Barren ground and open spaces are being turned into mass graves in the western Afghan city of Herat, where survivors of the 6.3-magnitude earthquake that rocked the country at the weekend face the grim task of burying the dead.
The powerful quake that struck on Saturday killed at least 2,400 people and injured about 2,000 others, according to Taliban officials.
In Zinda Jan district, 40km from Herat city and one of the worst-hit areas, survivors and volunteers said they were using bulldozers to hollow out the earth and bury hundreds of victims.
“There are so many [graves] now, rows and rows of them,” Madina Jamil, a resident of Herat city who is volunteering in Zinda Jan, told The National.
“Entire families got wiped out. In some cases, 10 or even 15 members of one family were found dead.
“It is a tragic sight to pull out people from under the rubble and then bury them again."
The UN estimates that 1,023 people were killed and 1,663 people injured in Zinda Jan.
Digging for survivors
With the rescue work still ongoing three days after the earthquake, people are hoping to find survivors under collapsed houses.
“I have been in Zinda Jan since Saturday and the death toll is mounting. But there are still people trapped under the rubble and the efforts are on to find and save them. People are using their bare hands, bulldozers and shovels,” Ms Jamil said.
According to the UN Office for the Co-ordination of Humanitarian Affairs (OCHA), all homes are believed to have been destroyed in Zinda Jan.
Bibi Gul, 47, a father of eight children aged between four and 18, said his house collapsed in the quake and they have nowhere to sleep.
“I was on my way to the market when the first quake hit. My wife and kids ran out of the house and luckily they survived,” Mr Gul, a street seller, told The National.
“It happened within seconds. There is not a single house standing in our neighbourhood.”
He said they had to wait for hours to get any help because of heavy aftershocks.
“People were scared to move as the earth was shaking violently each time,” he said.
According to the US Geological Survey, the quake’s epicentre was about 40km north-west of Herat. Three strong aftershocks, measuring magnitude 6.3, 5.9 and 5.5, as well as lesser shocks, followed.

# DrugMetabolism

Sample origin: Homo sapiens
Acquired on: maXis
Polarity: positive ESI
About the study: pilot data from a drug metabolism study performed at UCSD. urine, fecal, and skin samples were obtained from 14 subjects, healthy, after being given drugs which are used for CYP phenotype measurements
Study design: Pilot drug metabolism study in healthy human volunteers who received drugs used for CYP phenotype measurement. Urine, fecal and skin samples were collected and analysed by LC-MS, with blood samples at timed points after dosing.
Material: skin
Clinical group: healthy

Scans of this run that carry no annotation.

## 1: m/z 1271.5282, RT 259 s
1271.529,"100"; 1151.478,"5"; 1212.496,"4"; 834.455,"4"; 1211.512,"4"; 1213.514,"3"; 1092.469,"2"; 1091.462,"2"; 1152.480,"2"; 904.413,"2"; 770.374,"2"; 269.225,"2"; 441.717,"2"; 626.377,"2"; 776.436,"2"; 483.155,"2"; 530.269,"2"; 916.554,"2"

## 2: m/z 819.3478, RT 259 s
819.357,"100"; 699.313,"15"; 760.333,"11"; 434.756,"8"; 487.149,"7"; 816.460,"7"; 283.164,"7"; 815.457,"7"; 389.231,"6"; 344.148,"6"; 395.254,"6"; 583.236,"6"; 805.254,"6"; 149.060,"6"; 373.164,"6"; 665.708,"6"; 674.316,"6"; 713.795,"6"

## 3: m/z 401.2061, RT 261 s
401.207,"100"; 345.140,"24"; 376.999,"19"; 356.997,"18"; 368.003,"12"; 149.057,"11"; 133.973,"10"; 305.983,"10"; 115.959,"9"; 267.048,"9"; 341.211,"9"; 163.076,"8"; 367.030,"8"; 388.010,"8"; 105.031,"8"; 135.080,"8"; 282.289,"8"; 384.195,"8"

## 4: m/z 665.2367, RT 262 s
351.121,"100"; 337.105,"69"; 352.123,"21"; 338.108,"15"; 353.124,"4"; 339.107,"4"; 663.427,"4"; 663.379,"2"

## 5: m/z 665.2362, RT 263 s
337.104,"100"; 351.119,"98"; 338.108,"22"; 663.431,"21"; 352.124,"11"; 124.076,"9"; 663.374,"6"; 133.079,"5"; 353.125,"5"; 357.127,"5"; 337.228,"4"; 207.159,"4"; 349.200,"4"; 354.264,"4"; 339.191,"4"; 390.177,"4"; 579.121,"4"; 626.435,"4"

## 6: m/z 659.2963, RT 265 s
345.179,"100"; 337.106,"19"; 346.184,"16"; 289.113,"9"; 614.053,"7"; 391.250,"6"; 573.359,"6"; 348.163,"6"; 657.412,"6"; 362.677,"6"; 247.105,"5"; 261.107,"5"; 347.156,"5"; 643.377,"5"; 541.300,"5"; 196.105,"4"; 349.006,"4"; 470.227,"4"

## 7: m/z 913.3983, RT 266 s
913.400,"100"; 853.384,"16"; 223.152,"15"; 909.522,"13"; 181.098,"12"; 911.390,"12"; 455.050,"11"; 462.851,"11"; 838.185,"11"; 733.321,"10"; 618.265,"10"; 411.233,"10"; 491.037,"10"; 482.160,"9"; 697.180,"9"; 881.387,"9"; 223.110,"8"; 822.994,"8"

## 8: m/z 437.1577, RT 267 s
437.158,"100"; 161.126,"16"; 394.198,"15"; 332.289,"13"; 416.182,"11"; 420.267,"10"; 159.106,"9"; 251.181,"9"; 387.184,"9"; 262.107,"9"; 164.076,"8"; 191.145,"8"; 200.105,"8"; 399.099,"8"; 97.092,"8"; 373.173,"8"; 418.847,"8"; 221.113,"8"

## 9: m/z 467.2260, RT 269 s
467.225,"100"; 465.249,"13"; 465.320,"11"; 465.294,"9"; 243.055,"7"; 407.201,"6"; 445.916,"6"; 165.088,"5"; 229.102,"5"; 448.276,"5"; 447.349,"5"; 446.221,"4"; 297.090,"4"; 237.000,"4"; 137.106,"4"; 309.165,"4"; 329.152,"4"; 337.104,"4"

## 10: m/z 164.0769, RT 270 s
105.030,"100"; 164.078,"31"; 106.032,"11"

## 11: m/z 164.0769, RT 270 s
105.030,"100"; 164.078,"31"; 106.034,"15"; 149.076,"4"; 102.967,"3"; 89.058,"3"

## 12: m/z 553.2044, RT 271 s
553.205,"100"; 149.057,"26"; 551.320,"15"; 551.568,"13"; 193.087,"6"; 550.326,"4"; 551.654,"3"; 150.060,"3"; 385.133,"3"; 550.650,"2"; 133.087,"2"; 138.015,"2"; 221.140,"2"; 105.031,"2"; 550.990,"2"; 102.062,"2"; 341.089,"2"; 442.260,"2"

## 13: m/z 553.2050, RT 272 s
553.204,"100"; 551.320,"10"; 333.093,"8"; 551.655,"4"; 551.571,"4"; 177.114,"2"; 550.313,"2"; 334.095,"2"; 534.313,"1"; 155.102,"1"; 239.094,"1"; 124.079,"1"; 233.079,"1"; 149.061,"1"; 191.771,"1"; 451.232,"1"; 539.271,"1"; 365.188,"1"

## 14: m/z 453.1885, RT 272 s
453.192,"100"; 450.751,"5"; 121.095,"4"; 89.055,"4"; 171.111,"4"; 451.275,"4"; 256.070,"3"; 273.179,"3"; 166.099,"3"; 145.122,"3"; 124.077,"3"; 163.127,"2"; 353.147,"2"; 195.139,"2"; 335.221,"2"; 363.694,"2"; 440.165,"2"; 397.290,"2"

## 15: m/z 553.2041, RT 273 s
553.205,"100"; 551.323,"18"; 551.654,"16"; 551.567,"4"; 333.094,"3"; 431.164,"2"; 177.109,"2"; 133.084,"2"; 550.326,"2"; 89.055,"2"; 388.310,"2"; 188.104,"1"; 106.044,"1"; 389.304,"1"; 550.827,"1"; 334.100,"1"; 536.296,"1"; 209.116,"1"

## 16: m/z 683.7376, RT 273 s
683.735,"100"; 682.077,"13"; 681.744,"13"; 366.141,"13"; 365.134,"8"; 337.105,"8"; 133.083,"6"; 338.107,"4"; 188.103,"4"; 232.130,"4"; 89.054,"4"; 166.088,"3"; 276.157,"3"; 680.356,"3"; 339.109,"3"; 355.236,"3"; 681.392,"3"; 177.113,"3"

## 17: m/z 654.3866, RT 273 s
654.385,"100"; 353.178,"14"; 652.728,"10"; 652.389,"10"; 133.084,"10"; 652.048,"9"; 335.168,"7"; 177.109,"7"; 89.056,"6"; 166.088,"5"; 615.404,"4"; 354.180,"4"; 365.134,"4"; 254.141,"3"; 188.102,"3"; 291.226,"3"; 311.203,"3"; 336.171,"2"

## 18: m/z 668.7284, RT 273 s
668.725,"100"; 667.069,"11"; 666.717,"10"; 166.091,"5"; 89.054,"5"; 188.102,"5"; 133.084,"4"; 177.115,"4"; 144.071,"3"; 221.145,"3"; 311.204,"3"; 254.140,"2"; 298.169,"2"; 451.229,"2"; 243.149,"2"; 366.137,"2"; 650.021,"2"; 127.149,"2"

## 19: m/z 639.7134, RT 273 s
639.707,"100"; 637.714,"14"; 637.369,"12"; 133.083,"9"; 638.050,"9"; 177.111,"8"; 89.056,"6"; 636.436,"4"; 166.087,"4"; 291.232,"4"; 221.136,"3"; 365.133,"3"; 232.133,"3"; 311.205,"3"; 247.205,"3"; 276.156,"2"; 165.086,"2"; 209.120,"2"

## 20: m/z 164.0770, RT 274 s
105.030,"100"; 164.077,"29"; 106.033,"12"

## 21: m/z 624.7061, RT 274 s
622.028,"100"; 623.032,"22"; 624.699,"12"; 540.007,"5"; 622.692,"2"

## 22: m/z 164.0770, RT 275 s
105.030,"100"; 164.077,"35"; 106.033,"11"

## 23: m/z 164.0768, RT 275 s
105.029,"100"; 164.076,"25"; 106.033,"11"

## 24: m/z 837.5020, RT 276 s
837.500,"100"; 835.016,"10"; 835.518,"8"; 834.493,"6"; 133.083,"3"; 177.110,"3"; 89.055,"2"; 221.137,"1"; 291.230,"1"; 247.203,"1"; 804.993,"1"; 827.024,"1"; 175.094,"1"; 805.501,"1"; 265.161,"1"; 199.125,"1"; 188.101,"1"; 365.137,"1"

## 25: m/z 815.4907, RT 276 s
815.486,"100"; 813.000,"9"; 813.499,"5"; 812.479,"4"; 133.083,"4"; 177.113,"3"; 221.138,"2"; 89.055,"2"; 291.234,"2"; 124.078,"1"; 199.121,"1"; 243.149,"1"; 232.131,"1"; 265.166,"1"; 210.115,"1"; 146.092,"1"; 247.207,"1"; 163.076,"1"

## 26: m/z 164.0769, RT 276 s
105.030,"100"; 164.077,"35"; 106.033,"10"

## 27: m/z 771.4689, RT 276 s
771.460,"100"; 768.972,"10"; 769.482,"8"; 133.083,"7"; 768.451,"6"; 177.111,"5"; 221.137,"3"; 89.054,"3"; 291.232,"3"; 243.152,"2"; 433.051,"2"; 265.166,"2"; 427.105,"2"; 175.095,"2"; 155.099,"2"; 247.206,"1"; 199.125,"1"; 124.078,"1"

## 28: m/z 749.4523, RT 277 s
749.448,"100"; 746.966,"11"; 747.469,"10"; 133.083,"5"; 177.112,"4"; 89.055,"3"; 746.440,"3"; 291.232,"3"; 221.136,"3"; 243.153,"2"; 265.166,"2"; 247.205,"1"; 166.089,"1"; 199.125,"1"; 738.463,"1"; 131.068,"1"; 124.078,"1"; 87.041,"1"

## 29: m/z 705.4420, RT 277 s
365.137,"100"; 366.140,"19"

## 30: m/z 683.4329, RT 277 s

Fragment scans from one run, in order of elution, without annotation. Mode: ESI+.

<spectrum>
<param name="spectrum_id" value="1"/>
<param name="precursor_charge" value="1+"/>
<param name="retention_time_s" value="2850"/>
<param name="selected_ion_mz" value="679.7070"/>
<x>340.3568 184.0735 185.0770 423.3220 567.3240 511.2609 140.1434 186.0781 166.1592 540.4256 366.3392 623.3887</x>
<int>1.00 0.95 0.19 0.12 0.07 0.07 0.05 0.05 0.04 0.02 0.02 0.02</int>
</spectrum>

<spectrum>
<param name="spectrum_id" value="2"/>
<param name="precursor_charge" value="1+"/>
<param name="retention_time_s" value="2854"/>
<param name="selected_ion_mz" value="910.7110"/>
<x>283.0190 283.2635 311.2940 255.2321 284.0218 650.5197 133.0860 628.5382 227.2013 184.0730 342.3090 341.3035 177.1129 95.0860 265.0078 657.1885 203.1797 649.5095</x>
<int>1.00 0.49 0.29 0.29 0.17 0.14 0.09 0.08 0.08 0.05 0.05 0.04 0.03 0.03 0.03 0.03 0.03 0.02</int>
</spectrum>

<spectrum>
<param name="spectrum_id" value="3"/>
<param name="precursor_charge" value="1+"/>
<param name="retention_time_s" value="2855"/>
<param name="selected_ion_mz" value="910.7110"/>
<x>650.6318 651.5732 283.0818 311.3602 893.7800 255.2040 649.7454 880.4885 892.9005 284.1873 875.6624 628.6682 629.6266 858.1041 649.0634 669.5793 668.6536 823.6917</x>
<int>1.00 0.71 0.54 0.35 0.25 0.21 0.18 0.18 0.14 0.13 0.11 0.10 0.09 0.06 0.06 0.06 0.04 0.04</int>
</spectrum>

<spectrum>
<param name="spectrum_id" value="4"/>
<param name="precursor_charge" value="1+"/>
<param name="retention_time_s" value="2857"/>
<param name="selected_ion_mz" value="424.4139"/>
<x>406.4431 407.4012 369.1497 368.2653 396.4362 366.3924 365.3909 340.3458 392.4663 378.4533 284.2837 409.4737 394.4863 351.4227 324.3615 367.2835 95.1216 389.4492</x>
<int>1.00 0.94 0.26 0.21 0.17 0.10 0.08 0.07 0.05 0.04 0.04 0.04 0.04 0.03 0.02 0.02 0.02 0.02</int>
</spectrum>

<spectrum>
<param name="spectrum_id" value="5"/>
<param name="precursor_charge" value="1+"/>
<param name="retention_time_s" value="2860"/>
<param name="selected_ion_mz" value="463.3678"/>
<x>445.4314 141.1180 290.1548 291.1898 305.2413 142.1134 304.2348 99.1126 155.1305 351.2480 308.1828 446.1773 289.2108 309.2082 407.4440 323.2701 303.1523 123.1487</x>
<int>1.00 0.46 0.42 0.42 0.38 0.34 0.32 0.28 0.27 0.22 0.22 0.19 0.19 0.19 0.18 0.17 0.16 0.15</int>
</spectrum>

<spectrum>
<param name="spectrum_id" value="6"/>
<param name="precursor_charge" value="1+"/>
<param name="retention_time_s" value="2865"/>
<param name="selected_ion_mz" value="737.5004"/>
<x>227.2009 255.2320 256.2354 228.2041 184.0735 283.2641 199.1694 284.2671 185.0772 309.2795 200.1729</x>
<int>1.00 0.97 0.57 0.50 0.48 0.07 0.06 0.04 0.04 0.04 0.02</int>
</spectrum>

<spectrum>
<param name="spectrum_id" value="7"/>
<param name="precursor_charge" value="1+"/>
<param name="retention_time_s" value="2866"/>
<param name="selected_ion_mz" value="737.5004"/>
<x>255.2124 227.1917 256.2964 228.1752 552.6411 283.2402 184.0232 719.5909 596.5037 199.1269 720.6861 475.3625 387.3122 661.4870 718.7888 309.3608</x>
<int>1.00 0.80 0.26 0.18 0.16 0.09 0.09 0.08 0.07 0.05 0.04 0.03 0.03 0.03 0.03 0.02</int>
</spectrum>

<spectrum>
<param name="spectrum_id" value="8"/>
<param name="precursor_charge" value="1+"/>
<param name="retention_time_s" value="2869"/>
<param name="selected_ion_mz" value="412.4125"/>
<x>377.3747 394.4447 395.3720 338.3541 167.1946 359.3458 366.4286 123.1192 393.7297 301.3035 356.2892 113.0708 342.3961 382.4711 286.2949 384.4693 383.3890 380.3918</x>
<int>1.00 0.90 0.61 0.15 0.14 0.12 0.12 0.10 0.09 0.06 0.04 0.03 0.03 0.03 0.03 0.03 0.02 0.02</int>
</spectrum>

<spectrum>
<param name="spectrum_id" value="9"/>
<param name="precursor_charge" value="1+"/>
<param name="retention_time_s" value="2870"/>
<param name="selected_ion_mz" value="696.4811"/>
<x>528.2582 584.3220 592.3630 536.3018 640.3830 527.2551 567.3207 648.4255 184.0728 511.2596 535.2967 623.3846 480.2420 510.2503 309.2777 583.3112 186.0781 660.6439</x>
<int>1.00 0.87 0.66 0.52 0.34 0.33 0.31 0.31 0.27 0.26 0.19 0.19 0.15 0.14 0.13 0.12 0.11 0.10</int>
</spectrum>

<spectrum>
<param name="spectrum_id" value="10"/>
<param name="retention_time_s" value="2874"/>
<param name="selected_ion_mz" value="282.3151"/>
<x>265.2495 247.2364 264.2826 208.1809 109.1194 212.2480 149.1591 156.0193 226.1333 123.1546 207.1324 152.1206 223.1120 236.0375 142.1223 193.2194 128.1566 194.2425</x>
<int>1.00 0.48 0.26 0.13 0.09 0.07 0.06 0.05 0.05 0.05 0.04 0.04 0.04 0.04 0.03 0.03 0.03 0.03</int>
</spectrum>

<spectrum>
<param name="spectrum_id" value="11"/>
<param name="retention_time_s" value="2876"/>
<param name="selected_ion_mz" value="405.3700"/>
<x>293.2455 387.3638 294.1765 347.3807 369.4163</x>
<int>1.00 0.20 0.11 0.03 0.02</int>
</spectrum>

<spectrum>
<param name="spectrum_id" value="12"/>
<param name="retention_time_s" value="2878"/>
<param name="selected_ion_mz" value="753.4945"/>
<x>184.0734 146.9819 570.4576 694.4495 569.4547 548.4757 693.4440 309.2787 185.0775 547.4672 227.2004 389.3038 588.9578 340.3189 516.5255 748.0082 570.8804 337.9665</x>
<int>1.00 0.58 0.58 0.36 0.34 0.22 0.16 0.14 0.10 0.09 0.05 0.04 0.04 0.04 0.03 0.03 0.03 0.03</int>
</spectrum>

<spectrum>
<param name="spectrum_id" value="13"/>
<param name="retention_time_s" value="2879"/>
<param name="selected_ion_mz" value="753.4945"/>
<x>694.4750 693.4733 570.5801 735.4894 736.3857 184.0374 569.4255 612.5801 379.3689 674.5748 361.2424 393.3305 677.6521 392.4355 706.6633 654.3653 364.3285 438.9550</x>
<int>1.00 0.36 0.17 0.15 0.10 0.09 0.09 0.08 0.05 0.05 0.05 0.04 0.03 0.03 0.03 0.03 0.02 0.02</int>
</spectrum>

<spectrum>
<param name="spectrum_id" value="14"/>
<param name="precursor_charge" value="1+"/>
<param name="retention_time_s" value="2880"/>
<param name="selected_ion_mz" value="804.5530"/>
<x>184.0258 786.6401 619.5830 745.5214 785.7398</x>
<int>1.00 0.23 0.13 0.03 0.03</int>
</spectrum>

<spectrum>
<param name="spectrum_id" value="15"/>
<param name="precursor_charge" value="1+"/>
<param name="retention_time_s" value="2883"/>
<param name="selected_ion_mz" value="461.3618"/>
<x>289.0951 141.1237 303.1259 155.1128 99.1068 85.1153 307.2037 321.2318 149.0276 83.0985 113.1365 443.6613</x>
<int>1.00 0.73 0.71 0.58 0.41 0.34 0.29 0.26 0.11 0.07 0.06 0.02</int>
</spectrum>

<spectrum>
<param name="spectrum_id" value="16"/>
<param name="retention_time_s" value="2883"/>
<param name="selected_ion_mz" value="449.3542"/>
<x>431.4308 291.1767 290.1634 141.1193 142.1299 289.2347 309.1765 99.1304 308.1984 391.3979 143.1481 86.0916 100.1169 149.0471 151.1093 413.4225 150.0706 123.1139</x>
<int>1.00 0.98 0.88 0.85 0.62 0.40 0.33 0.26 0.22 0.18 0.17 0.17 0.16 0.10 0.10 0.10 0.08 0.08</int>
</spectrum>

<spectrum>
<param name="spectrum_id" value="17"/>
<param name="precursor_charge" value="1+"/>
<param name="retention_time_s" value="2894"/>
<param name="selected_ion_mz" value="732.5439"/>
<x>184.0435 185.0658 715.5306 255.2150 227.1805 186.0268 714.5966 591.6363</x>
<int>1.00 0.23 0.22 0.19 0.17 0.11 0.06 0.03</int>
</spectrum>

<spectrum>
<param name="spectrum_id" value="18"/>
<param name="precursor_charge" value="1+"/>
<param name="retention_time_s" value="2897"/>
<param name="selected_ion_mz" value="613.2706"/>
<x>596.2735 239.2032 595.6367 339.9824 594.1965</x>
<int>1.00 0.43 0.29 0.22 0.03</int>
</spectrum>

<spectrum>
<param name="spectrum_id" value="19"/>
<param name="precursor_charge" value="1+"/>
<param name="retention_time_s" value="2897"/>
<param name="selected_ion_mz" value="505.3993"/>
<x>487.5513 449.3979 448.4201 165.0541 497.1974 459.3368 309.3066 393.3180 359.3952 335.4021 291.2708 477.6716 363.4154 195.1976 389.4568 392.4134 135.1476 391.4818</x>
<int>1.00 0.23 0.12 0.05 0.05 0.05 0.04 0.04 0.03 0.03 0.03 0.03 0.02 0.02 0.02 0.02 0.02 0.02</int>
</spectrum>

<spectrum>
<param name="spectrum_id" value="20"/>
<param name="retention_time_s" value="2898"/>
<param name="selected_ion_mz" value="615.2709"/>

Desperate need for aid
Volunteers on the ground said they were in acute shortage of food, blankets, tents, drinking water and medicine.
“This is the worst I have seen, when we reached Herat on Saturday with a group of volunteers," said Abdul Rahman, who runs the local Pohana Rana Foundation.
"We brought whatever we could from the market – blankets, milk powder, clothes. But it is like a drop in the ocean.”
The cash-strapped country is reeling under one of the biggest economic and humanitarian crises since the Taliban takeover in 2021 when humanitarian aid was stopped.
Billions of US dollars in Afghan central bank reserves remain frozen overseas and sanctions hamper the banking sector, with the West pushing for concessions on human rights.
The UAE on Tuesday sent a plane carrying 33 tonnes of urgent food supplies.
Pakistan and China have also promised to extend all possible support to the recovery effort.
The Taliban-appointed deputy prime minister for economic affairs, Abdul Ghani Baradar, and his team visited the quake-affected region on Monday to deliver relief assistance and ensure “equitable and accurate distribution of aid”, AP reported.
Afghans are still reeling from previous disasters, including the 6.5 magnitude earthquake in March that struck much of western Pakistan and eastern Afghanistan, and another in eastern Afghanistan in June 2022, that killed at least 1,000 people.
Afghans in UAE offer support
The UAE-based Afghan community is reeling with shock and sorrow and many have spoken about the emotional turmoil of watching their war-ravaged country facing another natural disaster.
Mohammed Nasser, 28, who works as a waiter at Afghani Kabab in Dubai, told The National he watched the heart-rending images and reports coming from his homeland with shock and helplessness.
“I couldn’t believe my eyes when I saw the news and scale of devastation,” said Mr Nasser, who is from Kabul.
“My family is in Afghanistan and I called them immediately. It was the most terrifying feeling. Thankfully they are safe as the earthquake happened in Herat city."
He said the Afghan people are coming together to offer assistance to those affected by the earthquake.
“Many poor people died or are injured. I have a friend who is a well-known YouTuber and went to Herat to help the people. I heard many individuals have already started donation drives and humanitarian initiatives to support relief efforts,” he added.
Majeed Khan, 32, an Afghan based in Sharjah, told The National the community in the UAE are determined to do their part to support those at home during the crisis.
"Our hearts go out to the victims and their families in Afghanistan. I'm trying donate money to a friend in Herat to support in any way I can,” Mr Khan said.
“There are people on the ground gathering essential supplies to the affected areas. It was a strong earthquake and many lost their loved ones.”